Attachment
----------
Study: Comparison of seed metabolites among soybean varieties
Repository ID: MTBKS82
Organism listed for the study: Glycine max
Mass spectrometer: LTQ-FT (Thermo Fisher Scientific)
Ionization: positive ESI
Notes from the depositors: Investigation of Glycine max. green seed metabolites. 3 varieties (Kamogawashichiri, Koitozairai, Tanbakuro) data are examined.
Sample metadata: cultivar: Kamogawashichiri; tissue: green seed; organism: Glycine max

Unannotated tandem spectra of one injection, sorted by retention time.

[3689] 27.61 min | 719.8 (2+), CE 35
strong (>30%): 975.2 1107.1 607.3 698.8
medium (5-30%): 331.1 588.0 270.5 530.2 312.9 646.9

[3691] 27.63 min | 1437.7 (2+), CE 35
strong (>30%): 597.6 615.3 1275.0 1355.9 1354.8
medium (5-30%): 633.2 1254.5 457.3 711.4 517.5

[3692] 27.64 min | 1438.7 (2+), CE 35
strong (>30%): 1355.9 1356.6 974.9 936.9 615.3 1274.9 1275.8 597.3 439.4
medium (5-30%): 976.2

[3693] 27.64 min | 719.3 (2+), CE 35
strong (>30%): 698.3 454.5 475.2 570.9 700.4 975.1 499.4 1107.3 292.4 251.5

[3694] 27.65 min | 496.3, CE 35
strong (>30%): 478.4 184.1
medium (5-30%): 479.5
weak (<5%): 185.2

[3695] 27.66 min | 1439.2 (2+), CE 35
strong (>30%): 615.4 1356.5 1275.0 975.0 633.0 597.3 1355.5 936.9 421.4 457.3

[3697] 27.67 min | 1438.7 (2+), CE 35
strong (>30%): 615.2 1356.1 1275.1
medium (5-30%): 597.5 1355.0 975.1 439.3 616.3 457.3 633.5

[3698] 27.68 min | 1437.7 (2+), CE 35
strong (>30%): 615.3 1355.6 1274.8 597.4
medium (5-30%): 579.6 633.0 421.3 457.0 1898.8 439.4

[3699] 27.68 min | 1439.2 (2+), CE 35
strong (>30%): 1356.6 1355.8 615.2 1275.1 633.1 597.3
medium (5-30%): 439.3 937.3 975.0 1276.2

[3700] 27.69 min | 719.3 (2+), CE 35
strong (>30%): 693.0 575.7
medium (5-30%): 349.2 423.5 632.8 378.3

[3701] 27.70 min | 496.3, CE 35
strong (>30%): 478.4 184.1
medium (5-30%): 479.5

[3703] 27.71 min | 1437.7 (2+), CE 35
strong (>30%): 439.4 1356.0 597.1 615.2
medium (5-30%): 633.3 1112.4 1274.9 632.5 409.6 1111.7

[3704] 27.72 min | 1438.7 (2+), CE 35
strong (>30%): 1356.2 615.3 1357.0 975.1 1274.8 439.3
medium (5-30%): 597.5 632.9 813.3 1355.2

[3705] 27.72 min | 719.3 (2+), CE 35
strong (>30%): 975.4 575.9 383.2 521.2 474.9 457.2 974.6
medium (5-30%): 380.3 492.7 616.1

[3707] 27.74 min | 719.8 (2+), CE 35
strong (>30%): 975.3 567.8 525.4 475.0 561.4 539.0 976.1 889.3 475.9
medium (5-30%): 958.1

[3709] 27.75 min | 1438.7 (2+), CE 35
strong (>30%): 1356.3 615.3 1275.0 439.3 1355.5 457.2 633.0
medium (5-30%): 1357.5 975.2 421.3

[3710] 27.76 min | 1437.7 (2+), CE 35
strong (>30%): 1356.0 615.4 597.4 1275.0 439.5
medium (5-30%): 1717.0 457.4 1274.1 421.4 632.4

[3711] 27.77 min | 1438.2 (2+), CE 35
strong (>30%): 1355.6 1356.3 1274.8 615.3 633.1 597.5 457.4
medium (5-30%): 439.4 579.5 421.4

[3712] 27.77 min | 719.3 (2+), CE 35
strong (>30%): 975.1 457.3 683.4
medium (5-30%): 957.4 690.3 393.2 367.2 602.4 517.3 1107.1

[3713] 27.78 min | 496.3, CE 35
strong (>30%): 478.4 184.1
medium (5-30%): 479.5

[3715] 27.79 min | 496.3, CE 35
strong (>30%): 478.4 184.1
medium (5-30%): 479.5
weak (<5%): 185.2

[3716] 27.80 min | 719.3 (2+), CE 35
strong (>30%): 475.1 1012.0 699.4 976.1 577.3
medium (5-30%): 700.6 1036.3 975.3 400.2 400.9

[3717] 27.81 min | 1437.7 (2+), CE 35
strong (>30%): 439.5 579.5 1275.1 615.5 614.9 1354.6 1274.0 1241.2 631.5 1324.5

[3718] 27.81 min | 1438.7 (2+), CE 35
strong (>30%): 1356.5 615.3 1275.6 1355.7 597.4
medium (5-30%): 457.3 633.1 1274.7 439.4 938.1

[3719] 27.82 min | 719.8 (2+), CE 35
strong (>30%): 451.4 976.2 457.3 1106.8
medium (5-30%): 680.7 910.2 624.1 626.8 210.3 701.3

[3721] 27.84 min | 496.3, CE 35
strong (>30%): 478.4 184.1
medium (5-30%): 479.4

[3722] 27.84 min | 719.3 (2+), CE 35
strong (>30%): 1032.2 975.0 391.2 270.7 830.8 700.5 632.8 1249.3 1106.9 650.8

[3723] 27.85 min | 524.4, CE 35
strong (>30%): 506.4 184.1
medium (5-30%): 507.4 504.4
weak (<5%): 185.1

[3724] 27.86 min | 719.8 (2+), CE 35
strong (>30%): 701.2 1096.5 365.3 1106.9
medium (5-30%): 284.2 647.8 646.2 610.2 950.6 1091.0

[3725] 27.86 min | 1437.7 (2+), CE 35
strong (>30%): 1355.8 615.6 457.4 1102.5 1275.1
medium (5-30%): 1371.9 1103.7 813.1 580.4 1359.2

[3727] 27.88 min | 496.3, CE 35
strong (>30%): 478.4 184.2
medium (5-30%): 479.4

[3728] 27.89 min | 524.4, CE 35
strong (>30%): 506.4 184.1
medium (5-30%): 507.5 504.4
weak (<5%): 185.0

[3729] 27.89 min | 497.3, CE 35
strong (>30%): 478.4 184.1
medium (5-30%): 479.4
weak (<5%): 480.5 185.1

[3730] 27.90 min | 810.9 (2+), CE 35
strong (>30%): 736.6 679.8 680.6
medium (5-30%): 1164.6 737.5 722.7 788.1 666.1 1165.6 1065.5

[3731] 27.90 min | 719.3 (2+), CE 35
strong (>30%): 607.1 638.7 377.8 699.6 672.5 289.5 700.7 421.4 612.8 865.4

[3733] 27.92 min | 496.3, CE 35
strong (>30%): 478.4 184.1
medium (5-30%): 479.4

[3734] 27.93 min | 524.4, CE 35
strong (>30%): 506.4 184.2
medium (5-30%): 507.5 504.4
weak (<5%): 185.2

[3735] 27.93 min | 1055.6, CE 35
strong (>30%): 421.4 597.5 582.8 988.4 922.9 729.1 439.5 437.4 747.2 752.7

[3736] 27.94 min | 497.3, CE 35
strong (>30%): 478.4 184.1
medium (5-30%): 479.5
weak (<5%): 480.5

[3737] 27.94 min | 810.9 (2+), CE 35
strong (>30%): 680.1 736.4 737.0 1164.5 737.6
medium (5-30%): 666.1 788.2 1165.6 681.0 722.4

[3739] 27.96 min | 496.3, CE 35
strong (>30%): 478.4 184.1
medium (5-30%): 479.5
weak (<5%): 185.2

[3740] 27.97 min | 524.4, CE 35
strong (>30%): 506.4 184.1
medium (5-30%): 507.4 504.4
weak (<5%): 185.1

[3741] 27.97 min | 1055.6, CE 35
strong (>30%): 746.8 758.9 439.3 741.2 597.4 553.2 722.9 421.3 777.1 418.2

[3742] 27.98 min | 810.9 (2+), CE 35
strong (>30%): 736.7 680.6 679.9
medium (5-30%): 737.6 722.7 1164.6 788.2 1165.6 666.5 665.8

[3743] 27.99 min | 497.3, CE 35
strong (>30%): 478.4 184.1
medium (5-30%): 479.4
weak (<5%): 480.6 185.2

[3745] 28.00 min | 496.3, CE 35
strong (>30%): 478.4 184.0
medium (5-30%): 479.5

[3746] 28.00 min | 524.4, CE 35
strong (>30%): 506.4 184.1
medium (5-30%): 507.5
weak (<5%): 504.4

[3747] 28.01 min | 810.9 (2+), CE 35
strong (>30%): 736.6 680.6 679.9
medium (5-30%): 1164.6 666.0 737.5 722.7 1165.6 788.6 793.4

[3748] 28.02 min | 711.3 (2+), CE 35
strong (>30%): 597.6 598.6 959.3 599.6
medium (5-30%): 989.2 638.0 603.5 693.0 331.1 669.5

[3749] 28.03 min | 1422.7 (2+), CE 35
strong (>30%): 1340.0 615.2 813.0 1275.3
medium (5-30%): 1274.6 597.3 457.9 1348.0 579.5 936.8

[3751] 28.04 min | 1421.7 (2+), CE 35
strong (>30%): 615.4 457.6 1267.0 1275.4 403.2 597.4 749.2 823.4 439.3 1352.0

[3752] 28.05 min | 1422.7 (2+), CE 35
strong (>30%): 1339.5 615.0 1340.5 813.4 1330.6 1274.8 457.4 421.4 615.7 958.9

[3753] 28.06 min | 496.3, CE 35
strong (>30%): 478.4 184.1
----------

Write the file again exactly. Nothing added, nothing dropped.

Study: Comparison of seed metabolites among soybean varieties
Repository ID: MTBKS82
Organism listed for the study: Glycine max
Mass spectrometer: LTQ-FT (Thermo Fisher Scientific)
Ionization: positive ESI
Notes from the depositors: Investigation of Glycine max. green seed metabolites. 3 varieties (Kamogawashichiri, Koitozairai, Tanbakuro) data are examined.
Sample metadata: cultivar: Kamogawashichiri; tissue: green seed; organism: Glycine max

Unannotated tandem spectra of one injection, sorted by retention time.

[3689] 27.61 min | 719.8 (2+), CE 35
strong (>30%): 975.2 1107.1 607.3 698.8
medium (5-30%): 331.1 588.0 270.5 530.2 312.9 646.9

[3691] 27.63 min | 1437.7 (2+), CE 35
strong (>30%): 597.6 615.3 1275.0 1355.9 1354.8
medium (5-30%): 633.2 1254.5 457.3 711.4 517.5

[3692] 27.64 min | 1438.7 (2+), CE 35
strong (>30%): 1355.9 1356.6 974.9 936.9 615.3 1274.9 1275.8 597.3 439.4
medium (5-30%): 976.2

[3693] 27.64 min | 719.3 (2+), CE 35
strong (>30%): 698.3 454.5 475.2 570.9 700.4 975.1 499.4 1107.3 292.4 251.5

[3694] 27.65 min | 496.3, CE 35
strong (>30%): 478.4 184.1
medium (5-30%): 479.5
weak (<5%): 185.2

[3695] 27.66 min | 1439.2 (2+), CE 35
strong (>30%): 615.4 1356.5 1275.0 975.0 633.0 597.3 1355.5 936.9 421.4 457.3

[3697] 27.67 min | 1438.7 (2+), CE 35
strong (>30%): 615.2 1356.1 1275.1
medium (5-30%): 597.5 1355.0 975.1 439.3 616.3 457.3 633.5

[3698] 27.68 min | 1437.7 (2+), CE 35
strong (>30%): 615.3 1355.6 1274.8 597.4
medium (5-30%): 579.6 633.0 421.3 457.0 1898.8 439.4

[3699] 27.68 min | 1439.2 (2+), CE 35
strong (>30%): 1356.6 1355.8 615.2 1275.1 633.1 597.3
medium (5-30%): 439.3 937.3 975.0 1276.2

[3700] 27.69 min | 719.3 (2+), CE 35
strong (>30%): 693.0 575.7
medium (5-30%): 349.2 423.5 632.8 378.3

[3701] 27.70 min | 496.3, CE 35
strong (>30%): 478.4 184.1
medium (5-30%): 479.5

[3703] 27.71 min | 1437.7 (2+), CE 35
strong (>30%): 439.4 1356.0 597.1 615.2
medium (5-30%): 633.3 1112.4 1274.9 632.5 409.6 1111.7

[3704] 27.72 min | 1438.7 (2+), CE 35
strong (>30%): 1356.2 615.3 1357.0 975.1 1274.8 439.3
medium (5-30%): 597.5 632.9 813.3 1355.2

[3705] 27.72 min | 719.3 (2+), CE 35
strong (>30%): 975.4 575.9 383.2 521.2 474.9 457.2 974.6
medium (5-30%): 380.3 492.7 616.1

[3707] 27.74 min | 719.8 (2+), CE 35
strong (>30%): 975.3 567.8 525.4 475.0 561.4 539.0 976.1 889.3 475.9
medium (5-30%): 958.1

[3709] 27.75 min | 1438.7 (2+), CE 35
strong (>30%): 1356.3 615.3 1275.0 439.3 1355.5 457.2 633.0
medium (5-30%): 1357.5 975.2 421.3

[3710] 27.76 min | 1437.7 (2+), CE 35
strong (>30%): 1356.0 615.4 597.4 1275.0 439.5
medium (5-30%): 1717.0 457.4 1274.1 421.4 632.4

[3711] 27.77 min | 1438.2 (2+), CE 35
strong (>30%): 1355.6 1356.3 1274.8 615.3 633.1 597.5 457.4
medium (5-30%): 439.4 579.5 421.4

[3712] 27.77 min | 719.3 (2+), CE 35
strong (>30%): 975.1 457.3 683.4
medium (5-30%): 957.4 690.3 393.2 367.2 602.4 517.3 1107.1

[3713] 27.78 min | 496.3, CE 35
strong (>30%): 478.4 184.1
medium (5-30%): 479.5

[3715] 27.79 min | 496.3, CE 35
strong (>30%): 478.4 184.1
medium (5-30%): 479.5
weak (<5%): 185.2

[3716] 27.80 min | 719.3 (2+), CE 35
strong (>30%): 475.1 1012.0 699.4 976.1 577.3
medium (5-30%): 700.6 1036.3 975.3 400.2 400.9

[3717] 27.81 min | 1437.7 (2+), CE 35
strong (>30%): 439.5 579.5 1275.1 615.5 614.9 1354.6 1274.0 1241.2 631.5 1324.5

[3718] 27.81 min | 1438.7 (2+), CE 35
strong (>30%): 1356.5 615.3 1275.6 1355.7 597.4
medium (5-30%): 457.3 633.1 1274.7 439.4 938.1

[3719] 27.82 min | 719.8 (2+), CE 35
strong (>30%): 451.4 976.2 457.3 1106.8
medium (5-30%): 680.7 910.2 624.1 626.8 210.3 701.3

[3721] 27.84 min | 496.3, CE 35
strong (>30%): 478.4 184.1
medium (5-30%): 479.4

[3722] 27.84 min | 719.3 (2+), CE 35
strong (>30%): 1032.2 975.0 391.2 270.7 830.8 700.5 632.8 1249.3 1106.9 650.8

[3723] 27.85 min | 524.4, CE 35
strong (>30%): 506.4 184.1
medium (5-30%): 507.4 504.4
weak (<5%): 185.1

[3724] 27.86 min | 719.8 (2+), CE 35
strong (>30%): 701.2 1096.5 365.3 1106.9
medium (5-30%): 284.2 647.8 646.2 610.2 950.6 1091.0

[3725] 27.86 min | 1437.7 (2+), CE 35
strong (>30%): 1355.8 615.6 457.4 1102.5 1275.1
medium (5-30%): 1371.9 1103.7 813.1 580.4 1359.2

[3727] 27.88 min | 496.3, CE 35
strong (>30%): 478.4 184.2
medium (5-30%): 479.4

[3728] 27.89 min | 524.4, CE 35
strong (>30%): 506.4 184.1
medium (5-30%): 507.5 504.4
weak (<5%): 185.0

[3729] 27.89 min | 497.3, CE 35
strong (>30%): 478.4 184.1
medium (5-30%): 479.4
weak (<5%): 480.5 185.1

[3730] 27.90 min | 810.9 (2+), CE 35
strong (>30%): 736.6 679.8 680.6
medium (5-30%): 1164.6 737.5 722.7 788.1 666.1 1165.6 1065.5

[3731] 27.90 min | 719.3 (2+), CE 35
strong (>30%): 607.1 638.7 377.8 699.6 672.5 289.5 700.7 421.4 612.8 865.4

[3733] 27.92 min | 496.3, CE 35
strong (>30%): 478.4 184.1
medium (5-30%): 479.4

[3734] 27.93 min | 524.4, CE 35
strong (>30%): 506.4 184.2
medium (5-30%): 507.5 504.4
weak (<5%): 185.2

[3735] 27.93 min | 1055.6, CE 35
strong (>30%): 421.4 597.5 582.8 988.4 922.9 729.1 439.5 437.4 747.2 752.7

[3736] 27.94 min | 497.3, CE 35
strong (>30%): 478.4 184.1
medium (5-30%): 479.5
weak (<5%): 480.5

[3737] 27.94 min | 810.9 (2+), CE 35
strong (>30%): 680.1 736.4 737.0 1164.5 737.6
medium (5-30%): 666.1 788.2 1165.6 681.0 722.4

[3739] 27.96 min | 496.3, CE 35
strong (>30%): 478.4 184.1
medium (5-30%): 479.5
weak (<5%): 185.2

[3740] 27.97 min | 524.4, CE 35
strong (>30%): 506.4 184.1
medium (5-30%): 507.4 504.4
weak (<5%): 185.1

[3741] 27.97 min | 1055.6, CE 35
strong (>30%): 746.8 758.9 439.3 741.2 597.4 553.2 722.9 421.3 777.1 418.2

[3742] 27.98 min | 810.9 (2+), CE 35
strong (>30%): 736.7 680.6 679.9
medium (5-30%): 737.6 722.7 1164.6 788.2 1165.6 666.5 665.8

[3743] 27.99 min | 497.3, CE 35
strong (>30%): 478.4 184.1
medium (5-30%): 479.4
weak (<5%): 480.6 185.2

[3745] 28.00 min | 496.3, CE 35
strong (>30%): 478.4 184.0
medium (5-30%): 479.5

[3746] 28.00 min | 524.4, CE 35
strong (>30%): 506.4 184.1
medium (5-30%): 507.5
weak (<5%): 504.4

[3747] 28.01 min | 810.9 (2+), CE 35
strong (>30%): 736.6 680.6 679.9
medium (5-30%): 1164.6 666.0 737.5 722.7 1165.6 788.6 793.4

[3748] 28.02 min | 711.3 (2+), CE 35
strong (>30%): 597.6 598.6 959.3 599.6
medium (5-30%): 989.2 638.0 603.5 693.0 331.1 669.5

[3749] 28.03 min | 1422.7 (2+), CE 35
strong (>30%): 1340.0 615.2 813.0 1275.3
medium (5-30%): 1274.6 597.3 457.9 1348.0 579.5 936.8

[3751] 28.04 min | 1421.7 (2+), CE 35
strong (>30%): 615.4 457.6 1267.0 1275.4 403.2 597.4 749.2 823.4 439.3 1352.0

[3752] 28.05 min | 1422.7 (2+), CE 35
strong (>30%): 1339.5 615.0 1340.5 813.4 1330.6 1274.8 457.4 421.4 615.7 958.9

[3753] 28.06 min | 496.3, CE 35
strong (>30%): 478.4 184.1